Postmenstrual Bleeding Treatment Options

Treatment options for postmenopausal bleeding will largely depend on whats causing your symptoms. Estrogen therapy can be used to treat conditions such as vaginal and endometrial atrophy. Progestin therapy, on the other hand, is used to treat endometrial hyperplasia.

Polyps can be removed during a hysteroscopy, or they might require surgery. Cancer and severe cases of endometrial hyperplasia can require a hysterectomy. If youre diagnosed with cancer, your doctor will discuss several options with you, including chemotherapy, radiotherapy, and hormonal treatments.

As with most other conditions, the most important step when it comes to postmenopausal bleeding is to get an early diagnosis. Once you know whats causing your symptoms, you and your doctor will be able to discuss treatment options and decide on the best course of action for your individual case.

Discovering that youre bleeding after menopause can be scary, but in most cases, the underlying condition can be treated with simple therapeutic options. Ensuring your wellbeing and overall health should always be your main concern.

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Will My Hot Flashes Stop After Menopause

Some people still experience hot flashes after menopause. Postmenopausal hot flashes are caused by decreased estrogen levels. It is not uncommon to experience a random hot flash for years after menopause. If your hot flashes are bothersome or intensify, speak with your healthcare provider to rule out other causes.

How Does Menopause Affect My Bladder Control

Can Periods Restart After Menopause?

Unfortunately, bladder control issues are common for women going through menopause. There are several reasons why this happens, including:

  • Estrogen. This hormone plays several roles in your body. It not only controls your period and promotes changes in your body during pregnancy, estrogen also keeps the lining of your bladder and urethra healthy.
  • Pelvic floor muscles. Supporting the organs in your pelvis your bladder and uterus are called the pelvic floor muscles. Throughout your life, these muscles can weaken. This can happen during pregnancy, childbirth and from weight gain. When the muscles weaken, you can experience urinary incontinence .

Specific bladder control problems that you might have can include:

  • Stress incontinence .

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How Long Does The Transition To Menopause Last

Perimenopause, the transition to menopause, can last between two and eight years before your periods stop permanently. For most women, this transition to menopause lasts about four years. You will know you have reached menopause only after it has been a full year since your last period. This means you have not had any bleeding, including spotting, for 12 months in a row.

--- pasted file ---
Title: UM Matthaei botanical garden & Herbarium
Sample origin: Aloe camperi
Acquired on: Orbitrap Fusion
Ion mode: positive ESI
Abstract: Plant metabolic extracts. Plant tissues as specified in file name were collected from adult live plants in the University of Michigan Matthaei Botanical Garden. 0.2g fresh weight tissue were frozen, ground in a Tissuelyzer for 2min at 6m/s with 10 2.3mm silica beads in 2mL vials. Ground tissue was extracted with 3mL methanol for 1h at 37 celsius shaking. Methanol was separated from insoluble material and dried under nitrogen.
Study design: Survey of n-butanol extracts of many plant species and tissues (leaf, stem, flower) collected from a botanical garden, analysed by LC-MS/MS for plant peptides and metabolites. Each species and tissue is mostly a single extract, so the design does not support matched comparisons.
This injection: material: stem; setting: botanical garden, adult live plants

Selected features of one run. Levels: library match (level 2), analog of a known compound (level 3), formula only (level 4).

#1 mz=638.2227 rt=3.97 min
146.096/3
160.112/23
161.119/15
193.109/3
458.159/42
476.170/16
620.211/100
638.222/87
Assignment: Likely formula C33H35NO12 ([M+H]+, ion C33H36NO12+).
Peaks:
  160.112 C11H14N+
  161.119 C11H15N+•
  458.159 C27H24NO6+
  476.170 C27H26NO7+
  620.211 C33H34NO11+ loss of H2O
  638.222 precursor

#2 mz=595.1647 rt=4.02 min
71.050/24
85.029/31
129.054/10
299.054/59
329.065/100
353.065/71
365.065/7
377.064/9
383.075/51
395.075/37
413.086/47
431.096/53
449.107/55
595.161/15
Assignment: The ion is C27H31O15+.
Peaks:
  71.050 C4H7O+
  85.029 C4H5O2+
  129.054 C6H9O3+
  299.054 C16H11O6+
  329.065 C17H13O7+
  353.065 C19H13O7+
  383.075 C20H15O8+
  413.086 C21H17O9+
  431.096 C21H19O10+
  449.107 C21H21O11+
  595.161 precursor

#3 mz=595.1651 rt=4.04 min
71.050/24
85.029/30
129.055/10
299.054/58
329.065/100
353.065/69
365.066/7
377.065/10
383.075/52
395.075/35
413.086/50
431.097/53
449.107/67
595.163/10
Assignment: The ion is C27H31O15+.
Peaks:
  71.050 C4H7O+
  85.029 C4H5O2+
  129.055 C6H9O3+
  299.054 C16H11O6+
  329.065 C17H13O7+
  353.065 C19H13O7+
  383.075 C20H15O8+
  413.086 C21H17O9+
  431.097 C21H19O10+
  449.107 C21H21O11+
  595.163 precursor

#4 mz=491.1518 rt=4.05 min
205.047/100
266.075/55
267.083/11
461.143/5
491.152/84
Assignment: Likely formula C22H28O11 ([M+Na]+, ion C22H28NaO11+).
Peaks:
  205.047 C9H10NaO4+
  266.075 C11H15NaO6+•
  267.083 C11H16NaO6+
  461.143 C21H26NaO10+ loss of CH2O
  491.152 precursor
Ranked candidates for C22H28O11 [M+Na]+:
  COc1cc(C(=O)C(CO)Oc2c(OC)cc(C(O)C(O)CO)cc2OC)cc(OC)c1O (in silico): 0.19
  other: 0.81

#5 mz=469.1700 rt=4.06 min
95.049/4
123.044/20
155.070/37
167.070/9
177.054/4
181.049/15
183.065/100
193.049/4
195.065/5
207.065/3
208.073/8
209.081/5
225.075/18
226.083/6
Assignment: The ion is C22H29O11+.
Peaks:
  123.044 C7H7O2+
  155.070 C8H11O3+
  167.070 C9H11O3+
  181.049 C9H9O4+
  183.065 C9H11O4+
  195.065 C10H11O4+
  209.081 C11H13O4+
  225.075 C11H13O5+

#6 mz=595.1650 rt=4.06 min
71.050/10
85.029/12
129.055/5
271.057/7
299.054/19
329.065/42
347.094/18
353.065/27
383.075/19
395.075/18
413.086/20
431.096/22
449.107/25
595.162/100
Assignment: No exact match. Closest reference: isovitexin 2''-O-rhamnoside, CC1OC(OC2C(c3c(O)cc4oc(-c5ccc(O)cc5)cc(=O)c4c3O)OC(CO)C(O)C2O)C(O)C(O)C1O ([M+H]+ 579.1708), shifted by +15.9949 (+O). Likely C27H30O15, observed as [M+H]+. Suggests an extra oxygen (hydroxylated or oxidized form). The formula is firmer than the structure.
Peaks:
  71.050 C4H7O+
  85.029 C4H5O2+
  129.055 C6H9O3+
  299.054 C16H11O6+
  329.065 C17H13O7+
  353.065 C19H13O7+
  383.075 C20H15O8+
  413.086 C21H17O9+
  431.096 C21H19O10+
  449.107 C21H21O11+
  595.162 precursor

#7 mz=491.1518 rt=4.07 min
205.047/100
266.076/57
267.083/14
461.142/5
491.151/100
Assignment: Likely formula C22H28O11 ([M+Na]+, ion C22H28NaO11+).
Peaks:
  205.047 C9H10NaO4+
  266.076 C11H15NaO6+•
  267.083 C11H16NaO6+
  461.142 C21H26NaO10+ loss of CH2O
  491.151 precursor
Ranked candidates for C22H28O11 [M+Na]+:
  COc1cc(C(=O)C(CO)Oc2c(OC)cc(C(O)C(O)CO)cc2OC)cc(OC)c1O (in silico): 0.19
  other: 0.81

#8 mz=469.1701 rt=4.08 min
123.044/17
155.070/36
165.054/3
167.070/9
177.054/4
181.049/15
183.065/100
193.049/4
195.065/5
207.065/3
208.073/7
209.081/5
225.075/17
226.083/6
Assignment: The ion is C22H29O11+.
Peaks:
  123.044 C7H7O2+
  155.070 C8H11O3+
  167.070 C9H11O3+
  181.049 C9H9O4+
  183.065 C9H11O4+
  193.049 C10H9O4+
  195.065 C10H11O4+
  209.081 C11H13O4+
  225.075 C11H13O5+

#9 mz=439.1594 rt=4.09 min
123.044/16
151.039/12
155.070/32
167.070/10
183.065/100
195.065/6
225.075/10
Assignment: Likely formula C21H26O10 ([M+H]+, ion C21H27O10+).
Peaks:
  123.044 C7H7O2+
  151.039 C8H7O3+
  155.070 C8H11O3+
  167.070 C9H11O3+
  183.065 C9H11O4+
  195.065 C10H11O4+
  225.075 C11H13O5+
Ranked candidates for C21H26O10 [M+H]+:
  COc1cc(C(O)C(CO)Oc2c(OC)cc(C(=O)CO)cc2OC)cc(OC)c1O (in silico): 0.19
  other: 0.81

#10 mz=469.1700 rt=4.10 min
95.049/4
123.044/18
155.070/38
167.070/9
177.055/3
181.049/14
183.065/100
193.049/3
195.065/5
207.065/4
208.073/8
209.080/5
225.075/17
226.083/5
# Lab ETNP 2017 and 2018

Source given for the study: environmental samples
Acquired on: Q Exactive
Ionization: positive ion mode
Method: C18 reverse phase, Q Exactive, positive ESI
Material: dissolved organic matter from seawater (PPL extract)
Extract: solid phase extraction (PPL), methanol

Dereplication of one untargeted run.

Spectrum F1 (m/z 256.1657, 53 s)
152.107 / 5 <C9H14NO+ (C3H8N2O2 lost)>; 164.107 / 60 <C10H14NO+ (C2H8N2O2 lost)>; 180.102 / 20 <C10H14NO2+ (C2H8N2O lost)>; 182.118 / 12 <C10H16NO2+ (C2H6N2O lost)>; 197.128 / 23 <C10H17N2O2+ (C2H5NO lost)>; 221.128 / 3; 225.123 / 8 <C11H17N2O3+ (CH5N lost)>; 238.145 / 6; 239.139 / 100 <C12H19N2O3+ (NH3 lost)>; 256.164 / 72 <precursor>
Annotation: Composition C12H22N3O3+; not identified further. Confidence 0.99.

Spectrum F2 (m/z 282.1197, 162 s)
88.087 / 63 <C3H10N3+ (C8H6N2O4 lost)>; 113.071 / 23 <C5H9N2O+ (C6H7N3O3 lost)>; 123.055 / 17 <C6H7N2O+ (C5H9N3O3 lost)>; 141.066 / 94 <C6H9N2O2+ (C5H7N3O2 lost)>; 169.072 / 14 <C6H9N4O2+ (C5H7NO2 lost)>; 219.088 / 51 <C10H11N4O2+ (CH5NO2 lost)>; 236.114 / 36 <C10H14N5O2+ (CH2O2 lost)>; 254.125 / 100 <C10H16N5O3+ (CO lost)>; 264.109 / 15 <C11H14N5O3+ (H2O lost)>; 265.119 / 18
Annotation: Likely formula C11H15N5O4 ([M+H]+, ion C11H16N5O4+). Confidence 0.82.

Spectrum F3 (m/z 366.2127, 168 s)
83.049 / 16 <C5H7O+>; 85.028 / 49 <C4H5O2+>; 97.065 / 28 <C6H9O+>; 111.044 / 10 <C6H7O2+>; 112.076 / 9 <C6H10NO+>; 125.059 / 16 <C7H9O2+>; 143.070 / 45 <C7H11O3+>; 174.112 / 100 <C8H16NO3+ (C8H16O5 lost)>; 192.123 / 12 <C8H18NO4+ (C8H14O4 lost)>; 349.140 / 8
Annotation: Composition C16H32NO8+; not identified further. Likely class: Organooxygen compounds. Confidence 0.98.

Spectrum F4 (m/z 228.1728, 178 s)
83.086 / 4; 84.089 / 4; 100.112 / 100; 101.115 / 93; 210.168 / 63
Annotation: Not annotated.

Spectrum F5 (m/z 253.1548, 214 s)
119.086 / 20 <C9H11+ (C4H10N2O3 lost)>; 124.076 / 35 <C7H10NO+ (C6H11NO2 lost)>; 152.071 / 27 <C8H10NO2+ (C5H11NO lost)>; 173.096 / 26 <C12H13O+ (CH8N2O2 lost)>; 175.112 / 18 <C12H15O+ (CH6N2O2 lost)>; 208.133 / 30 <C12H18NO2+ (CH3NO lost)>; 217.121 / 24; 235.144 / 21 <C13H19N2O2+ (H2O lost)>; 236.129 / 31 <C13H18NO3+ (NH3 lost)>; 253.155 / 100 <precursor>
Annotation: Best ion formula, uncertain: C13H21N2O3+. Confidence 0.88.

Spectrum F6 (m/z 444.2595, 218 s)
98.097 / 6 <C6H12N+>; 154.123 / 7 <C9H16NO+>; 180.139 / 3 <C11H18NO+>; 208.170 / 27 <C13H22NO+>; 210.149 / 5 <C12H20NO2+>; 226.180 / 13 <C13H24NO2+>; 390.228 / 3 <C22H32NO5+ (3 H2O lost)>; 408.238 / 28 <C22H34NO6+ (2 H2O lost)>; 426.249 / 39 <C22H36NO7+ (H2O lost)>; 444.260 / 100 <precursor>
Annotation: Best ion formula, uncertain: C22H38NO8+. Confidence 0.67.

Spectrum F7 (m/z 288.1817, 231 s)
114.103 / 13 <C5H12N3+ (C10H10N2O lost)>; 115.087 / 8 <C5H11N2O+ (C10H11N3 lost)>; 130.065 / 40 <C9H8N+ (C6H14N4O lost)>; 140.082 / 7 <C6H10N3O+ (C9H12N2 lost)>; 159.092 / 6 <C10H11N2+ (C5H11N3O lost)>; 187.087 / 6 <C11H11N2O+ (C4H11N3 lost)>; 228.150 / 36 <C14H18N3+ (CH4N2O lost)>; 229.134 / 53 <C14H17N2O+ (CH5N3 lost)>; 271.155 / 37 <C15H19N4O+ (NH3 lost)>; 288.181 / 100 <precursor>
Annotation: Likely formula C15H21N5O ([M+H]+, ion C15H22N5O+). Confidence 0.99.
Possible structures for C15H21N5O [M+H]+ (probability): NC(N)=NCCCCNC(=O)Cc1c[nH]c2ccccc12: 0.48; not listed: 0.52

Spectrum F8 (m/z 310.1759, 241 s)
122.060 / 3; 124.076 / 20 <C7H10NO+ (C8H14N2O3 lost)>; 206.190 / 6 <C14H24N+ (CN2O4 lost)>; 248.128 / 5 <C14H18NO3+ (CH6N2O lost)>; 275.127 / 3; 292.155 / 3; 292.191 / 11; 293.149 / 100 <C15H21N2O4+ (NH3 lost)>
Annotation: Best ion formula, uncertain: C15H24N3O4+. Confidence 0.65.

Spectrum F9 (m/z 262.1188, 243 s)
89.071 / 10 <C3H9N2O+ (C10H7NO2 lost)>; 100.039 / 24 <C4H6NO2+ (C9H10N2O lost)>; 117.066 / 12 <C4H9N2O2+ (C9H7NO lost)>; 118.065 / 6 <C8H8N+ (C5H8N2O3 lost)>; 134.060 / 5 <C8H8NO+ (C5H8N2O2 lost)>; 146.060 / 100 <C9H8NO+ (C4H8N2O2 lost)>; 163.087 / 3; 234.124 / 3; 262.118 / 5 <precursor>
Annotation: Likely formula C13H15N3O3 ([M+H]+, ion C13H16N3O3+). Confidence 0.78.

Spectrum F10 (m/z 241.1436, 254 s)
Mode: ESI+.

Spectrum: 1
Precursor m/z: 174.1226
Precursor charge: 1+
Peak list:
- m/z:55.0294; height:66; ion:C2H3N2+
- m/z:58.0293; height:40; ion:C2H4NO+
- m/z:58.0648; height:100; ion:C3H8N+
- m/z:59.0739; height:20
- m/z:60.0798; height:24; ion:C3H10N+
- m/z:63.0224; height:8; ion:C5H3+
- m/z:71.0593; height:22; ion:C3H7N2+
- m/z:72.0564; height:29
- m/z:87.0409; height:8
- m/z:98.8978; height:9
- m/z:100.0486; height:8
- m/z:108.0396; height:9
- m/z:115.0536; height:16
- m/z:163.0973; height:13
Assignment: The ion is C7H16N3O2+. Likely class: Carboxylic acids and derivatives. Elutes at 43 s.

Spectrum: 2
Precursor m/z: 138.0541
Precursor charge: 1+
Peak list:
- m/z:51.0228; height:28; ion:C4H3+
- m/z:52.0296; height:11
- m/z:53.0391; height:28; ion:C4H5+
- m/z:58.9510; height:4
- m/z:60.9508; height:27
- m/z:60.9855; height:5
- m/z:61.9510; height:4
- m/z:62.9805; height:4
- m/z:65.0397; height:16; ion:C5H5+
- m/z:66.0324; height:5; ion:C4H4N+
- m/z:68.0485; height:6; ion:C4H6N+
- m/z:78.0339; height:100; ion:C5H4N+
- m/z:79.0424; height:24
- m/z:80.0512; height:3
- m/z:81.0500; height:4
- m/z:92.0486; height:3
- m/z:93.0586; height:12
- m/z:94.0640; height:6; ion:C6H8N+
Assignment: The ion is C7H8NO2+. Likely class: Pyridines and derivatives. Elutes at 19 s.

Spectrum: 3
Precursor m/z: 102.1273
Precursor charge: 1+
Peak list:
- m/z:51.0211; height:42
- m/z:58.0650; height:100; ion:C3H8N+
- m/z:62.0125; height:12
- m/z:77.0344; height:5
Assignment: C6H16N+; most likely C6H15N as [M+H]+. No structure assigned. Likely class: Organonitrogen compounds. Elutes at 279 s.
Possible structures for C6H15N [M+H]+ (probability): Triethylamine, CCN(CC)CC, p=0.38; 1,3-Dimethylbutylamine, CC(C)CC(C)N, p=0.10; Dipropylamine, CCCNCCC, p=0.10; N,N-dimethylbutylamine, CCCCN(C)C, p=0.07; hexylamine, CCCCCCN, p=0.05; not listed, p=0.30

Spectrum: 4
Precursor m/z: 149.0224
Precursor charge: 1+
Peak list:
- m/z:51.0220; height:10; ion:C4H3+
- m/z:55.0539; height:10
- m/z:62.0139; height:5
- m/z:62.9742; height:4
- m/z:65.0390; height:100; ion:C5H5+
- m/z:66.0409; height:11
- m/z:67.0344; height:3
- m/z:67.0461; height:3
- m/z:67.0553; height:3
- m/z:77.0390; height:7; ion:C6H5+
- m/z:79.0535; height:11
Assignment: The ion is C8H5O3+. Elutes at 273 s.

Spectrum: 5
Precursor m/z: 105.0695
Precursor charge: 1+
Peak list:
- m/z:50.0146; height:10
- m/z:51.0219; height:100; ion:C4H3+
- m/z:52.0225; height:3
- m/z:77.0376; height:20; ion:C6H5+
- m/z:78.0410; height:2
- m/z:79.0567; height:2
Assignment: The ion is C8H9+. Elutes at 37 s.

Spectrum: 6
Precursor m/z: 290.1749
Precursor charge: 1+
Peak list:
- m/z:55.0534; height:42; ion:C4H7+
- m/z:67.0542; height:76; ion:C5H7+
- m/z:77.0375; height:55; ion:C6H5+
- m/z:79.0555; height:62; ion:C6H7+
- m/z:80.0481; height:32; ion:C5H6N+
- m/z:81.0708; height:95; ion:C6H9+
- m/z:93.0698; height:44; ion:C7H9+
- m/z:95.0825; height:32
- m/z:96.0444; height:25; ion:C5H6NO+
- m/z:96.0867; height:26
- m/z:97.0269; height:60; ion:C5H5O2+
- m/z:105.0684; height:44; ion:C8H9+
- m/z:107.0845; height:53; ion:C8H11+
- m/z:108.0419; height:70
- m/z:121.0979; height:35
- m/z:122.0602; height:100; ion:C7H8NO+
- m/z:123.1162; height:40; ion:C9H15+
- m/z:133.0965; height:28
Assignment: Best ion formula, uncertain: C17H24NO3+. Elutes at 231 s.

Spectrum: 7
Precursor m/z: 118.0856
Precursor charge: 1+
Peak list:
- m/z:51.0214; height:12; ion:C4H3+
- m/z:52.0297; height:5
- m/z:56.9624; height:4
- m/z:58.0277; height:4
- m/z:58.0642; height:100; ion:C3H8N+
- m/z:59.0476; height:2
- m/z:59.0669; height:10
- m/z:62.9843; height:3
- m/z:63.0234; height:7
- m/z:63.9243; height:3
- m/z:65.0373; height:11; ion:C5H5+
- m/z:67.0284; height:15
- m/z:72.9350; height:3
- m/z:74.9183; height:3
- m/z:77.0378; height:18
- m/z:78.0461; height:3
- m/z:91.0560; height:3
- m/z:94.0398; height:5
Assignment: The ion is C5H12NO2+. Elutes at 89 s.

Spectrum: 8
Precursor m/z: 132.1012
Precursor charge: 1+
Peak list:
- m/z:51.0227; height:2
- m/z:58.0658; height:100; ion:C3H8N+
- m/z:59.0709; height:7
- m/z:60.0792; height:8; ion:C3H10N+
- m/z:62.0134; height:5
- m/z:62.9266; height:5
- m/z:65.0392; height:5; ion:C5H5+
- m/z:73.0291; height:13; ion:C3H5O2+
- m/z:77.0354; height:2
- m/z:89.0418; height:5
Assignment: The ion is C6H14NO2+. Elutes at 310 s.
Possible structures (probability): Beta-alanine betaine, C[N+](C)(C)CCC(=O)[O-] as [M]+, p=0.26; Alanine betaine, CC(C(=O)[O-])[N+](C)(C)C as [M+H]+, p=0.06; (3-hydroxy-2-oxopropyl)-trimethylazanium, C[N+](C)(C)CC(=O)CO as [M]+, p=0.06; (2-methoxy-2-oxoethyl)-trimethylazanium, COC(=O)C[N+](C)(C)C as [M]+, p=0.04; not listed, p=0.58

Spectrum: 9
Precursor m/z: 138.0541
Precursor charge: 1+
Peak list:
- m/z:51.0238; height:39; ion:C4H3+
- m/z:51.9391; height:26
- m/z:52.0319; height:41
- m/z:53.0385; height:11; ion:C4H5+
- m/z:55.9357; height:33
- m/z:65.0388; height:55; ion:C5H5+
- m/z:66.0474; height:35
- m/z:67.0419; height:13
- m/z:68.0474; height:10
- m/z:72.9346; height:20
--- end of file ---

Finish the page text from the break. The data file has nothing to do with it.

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Menopause Symptoms Can Feel Like Pms

Some women develop symptoms of Premenstrual Syndrome for the first time or have more acute levels of their normal PMS. These symptoms can be physical, psychological, or emotional. Most of us will have had some level of PMS during the second half of the monthly cycle over the years. Symptoms may have been getting stronger during your 30s and 40s, approaching menopause. Most common symptoms are irritability, aggression, tearfulness, mood swings, breast pain and fluid retention.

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Bleeding After Menopause: Its Not Normal

What Does It Mean When You Have A Long Period? Does ...

    Too often I see women with advanced endometrial cancer who tell me they experienced postmenopausal bleeding for years but didnt think anything of it. This shows we need to do a better job educating our patients about what to expect after menopause.

    Women need to know postmenopausal bleeding is never normal, and it may be an early symptom of endometrial cancer. Any bleeding, even spotting, should trigger a visit to your doctor as soon as possible. Dont wait to make an appointment until after the holidays or even next week. Do it today.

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    What Age Is Considered Early For Menopause

    If you reach menopause before age 40, that is considered premature menopause, says Faubion. This occurs in about 1 to 2 percent of women, she says.

    Experiencing menopause at 40 to 45 years of age is called early menopause, and that occurs in about 5 to 7 percent of the population, so its safe to say that at least 7 percent of women are going to go through menopause early or prematurely, says Faubion. Menopause at age 46 or older is considered normal, she says.

    How Do I Stay Healthy After Menopause

    It is important to maintain a healthy lifestyle, especially as you age and your risk for certain medical conditions increases. Some ways for people in postmenopause to stay healthy include: